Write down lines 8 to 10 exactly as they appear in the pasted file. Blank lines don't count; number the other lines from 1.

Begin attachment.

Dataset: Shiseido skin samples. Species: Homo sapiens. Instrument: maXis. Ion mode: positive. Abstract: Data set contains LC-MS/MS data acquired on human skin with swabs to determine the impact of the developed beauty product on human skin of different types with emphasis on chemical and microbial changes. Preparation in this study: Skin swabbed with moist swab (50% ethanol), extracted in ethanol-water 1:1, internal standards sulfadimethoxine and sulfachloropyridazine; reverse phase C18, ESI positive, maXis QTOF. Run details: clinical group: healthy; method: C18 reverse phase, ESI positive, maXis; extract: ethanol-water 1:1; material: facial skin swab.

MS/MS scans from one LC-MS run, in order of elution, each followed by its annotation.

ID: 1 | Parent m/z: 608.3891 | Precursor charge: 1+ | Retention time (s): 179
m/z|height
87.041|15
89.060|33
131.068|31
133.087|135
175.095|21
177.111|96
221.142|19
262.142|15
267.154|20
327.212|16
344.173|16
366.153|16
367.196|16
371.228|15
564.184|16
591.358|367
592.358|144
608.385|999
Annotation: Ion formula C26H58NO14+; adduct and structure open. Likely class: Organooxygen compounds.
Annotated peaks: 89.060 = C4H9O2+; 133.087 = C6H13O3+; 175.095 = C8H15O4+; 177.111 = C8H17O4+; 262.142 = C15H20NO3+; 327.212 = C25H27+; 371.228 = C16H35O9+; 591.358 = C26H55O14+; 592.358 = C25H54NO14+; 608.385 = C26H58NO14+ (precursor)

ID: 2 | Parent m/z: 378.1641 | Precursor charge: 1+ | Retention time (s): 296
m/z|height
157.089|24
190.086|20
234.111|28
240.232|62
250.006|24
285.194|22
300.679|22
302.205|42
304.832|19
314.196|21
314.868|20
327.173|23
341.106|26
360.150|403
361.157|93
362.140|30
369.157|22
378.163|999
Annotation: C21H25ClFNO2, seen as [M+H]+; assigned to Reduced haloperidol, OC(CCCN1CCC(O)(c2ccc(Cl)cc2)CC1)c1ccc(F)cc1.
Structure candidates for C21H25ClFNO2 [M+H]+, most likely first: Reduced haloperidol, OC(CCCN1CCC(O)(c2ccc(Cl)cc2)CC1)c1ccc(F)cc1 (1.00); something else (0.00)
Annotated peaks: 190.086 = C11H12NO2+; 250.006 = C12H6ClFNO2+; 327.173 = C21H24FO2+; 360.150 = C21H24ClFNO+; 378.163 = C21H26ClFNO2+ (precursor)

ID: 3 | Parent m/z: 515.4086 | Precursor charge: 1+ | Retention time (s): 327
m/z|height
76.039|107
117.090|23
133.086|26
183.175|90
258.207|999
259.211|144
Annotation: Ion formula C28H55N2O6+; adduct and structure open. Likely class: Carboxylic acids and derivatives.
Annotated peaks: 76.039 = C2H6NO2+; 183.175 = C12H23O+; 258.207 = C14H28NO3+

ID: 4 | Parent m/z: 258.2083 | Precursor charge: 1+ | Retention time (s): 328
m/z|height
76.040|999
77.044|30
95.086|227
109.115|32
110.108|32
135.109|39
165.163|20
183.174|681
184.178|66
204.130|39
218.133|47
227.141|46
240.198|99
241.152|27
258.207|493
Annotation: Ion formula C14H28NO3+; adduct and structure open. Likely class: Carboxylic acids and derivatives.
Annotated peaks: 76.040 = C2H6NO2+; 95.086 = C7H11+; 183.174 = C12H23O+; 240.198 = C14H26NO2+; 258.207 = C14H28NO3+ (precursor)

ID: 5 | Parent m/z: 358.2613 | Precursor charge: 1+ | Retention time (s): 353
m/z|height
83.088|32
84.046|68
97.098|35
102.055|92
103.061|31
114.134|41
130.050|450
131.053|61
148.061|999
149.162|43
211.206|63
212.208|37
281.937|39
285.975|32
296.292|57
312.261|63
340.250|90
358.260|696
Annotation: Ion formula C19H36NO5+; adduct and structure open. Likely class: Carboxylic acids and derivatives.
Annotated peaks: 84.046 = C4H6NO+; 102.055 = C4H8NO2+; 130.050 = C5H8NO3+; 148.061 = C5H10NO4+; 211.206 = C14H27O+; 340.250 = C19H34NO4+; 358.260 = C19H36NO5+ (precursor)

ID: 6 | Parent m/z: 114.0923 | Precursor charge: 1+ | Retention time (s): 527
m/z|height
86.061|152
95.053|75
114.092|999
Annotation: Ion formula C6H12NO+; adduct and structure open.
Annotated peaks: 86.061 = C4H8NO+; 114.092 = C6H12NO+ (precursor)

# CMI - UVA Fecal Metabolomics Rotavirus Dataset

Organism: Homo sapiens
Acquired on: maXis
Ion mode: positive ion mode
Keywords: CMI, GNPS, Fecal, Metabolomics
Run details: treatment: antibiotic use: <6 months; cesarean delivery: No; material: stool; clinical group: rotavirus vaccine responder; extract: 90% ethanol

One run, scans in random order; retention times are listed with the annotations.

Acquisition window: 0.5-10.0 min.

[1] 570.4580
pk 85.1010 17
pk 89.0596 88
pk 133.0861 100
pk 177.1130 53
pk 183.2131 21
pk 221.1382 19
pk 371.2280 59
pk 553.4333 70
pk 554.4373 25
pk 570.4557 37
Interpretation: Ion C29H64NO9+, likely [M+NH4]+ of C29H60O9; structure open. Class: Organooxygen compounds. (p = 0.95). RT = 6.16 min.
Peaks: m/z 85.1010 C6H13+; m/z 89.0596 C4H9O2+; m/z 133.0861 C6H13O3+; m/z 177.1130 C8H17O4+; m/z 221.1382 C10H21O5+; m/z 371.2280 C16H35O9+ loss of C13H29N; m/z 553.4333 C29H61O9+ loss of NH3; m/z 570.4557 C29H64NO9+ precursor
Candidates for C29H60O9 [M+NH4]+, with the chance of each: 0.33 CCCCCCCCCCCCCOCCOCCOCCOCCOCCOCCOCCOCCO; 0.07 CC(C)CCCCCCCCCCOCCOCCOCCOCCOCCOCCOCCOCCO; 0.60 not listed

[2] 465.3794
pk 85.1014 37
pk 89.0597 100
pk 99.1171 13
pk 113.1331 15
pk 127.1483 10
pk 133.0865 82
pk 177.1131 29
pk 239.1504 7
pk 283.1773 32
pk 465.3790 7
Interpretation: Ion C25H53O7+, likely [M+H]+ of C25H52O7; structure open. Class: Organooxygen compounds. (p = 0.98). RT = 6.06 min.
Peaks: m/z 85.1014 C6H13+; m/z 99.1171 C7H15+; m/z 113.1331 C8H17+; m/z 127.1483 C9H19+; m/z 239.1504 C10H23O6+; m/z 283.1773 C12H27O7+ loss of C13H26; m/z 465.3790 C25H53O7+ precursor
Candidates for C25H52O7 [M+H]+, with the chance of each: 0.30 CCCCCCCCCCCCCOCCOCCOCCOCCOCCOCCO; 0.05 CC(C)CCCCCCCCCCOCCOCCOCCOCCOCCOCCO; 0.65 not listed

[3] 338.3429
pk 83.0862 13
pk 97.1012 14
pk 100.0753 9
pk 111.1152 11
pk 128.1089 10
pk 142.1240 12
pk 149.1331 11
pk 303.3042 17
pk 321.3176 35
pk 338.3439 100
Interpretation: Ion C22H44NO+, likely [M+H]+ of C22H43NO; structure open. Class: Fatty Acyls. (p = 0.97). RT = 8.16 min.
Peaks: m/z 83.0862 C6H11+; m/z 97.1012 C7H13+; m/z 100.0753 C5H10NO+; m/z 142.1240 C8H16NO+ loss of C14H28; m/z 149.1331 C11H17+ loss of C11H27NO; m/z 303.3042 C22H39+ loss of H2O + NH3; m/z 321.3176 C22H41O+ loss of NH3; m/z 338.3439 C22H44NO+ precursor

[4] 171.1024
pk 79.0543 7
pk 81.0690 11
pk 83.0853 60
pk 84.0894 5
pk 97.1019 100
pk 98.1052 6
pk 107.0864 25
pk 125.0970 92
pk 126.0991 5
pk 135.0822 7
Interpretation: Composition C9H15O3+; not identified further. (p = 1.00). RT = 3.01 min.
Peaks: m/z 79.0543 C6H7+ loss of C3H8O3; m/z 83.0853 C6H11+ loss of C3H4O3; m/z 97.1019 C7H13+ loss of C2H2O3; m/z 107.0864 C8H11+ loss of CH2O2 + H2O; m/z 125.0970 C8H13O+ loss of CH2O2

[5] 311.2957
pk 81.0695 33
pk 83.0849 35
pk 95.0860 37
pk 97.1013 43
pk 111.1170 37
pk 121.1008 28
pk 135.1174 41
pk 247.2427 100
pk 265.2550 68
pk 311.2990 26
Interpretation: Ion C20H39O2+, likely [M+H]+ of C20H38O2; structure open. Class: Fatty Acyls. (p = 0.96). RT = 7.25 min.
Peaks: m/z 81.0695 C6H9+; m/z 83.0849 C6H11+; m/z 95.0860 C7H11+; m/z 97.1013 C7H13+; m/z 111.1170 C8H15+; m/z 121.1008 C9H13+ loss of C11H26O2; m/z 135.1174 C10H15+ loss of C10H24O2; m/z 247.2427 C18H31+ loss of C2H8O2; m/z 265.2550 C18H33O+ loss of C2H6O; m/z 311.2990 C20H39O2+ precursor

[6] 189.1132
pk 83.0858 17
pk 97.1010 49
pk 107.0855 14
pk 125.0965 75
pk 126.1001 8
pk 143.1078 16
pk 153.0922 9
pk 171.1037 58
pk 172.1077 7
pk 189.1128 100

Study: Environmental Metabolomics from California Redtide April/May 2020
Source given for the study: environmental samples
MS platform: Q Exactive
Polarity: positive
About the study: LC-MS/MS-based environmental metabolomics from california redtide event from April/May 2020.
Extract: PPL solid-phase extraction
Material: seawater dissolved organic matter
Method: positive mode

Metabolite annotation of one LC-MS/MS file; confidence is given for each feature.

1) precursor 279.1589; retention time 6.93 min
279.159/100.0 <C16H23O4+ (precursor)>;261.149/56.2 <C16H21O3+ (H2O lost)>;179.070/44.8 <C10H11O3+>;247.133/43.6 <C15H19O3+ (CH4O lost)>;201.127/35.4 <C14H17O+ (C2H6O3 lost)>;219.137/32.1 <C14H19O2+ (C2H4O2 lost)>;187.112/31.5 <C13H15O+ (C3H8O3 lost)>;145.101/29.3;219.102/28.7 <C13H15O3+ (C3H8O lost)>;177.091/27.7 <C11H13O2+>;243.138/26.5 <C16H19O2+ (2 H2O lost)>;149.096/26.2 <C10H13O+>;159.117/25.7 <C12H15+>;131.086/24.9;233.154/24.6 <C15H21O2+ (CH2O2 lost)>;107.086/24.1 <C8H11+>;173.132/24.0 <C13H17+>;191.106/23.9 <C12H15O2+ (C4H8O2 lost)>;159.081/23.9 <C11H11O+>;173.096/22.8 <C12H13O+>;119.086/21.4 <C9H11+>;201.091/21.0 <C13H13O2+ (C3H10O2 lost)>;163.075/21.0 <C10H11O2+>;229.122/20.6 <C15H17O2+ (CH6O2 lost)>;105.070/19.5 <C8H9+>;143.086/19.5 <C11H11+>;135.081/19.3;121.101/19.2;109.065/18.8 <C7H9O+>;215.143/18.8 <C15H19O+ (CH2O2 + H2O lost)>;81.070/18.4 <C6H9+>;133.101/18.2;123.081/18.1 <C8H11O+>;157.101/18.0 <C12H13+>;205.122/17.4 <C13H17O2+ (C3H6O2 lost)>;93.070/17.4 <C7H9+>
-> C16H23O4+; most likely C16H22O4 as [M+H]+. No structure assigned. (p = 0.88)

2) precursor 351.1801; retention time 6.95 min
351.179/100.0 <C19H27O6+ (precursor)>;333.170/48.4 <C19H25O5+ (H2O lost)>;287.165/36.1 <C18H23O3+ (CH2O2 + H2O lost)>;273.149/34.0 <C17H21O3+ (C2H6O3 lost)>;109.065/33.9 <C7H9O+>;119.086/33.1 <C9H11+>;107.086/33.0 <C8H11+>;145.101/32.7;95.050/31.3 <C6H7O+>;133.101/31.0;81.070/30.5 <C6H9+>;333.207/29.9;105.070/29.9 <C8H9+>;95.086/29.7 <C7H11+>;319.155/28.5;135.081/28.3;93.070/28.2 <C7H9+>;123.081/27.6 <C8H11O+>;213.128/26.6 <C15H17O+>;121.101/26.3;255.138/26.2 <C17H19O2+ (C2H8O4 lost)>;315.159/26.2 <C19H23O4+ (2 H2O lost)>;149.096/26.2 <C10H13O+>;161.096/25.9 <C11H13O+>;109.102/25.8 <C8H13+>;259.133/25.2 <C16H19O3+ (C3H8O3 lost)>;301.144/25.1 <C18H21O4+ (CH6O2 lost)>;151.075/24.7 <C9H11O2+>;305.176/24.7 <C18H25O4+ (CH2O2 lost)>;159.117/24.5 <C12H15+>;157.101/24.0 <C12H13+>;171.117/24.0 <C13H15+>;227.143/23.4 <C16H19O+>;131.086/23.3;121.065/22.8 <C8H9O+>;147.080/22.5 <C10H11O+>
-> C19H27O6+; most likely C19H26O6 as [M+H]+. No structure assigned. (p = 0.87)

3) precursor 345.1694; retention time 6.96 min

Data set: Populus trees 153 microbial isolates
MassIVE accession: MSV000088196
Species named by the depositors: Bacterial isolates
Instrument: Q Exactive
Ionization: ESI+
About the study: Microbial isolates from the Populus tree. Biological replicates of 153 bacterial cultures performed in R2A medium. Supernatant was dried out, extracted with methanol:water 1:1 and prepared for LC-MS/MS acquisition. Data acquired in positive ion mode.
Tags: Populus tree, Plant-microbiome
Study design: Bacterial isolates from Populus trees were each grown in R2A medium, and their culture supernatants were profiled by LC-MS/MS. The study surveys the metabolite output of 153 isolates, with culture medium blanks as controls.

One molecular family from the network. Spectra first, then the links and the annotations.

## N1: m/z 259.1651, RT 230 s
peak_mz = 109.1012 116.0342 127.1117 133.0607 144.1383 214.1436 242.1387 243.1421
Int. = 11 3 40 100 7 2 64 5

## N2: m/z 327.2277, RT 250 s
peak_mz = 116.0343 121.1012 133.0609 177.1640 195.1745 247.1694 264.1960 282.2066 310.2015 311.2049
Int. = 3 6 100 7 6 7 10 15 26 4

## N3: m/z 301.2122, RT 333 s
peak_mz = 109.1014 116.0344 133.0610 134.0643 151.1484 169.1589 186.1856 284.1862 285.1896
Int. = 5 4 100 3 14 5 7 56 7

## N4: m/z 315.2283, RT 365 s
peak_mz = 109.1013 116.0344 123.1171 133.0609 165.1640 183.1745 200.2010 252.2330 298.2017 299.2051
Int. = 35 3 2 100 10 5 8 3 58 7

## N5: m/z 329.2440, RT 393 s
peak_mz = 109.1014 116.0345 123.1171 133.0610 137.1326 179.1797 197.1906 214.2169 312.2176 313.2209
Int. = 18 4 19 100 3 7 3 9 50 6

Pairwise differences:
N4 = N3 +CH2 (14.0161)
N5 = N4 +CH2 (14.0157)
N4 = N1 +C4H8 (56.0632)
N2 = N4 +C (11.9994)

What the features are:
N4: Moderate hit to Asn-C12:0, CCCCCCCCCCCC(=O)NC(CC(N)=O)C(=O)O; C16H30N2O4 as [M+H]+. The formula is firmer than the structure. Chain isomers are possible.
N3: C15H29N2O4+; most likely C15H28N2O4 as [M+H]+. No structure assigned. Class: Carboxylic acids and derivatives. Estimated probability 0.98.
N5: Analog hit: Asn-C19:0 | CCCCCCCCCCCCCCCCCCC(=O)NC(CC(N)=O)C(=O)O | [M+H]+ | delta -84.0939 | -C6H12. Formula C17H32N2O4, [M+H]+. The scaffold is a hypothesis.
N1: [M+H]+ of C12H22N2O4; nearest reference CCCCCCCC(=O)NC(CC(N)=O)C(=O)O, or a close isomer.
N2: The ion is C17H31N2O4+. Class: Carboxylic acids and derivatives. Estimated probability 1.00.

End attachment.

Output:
133.087|135
175.095|21
177.111|96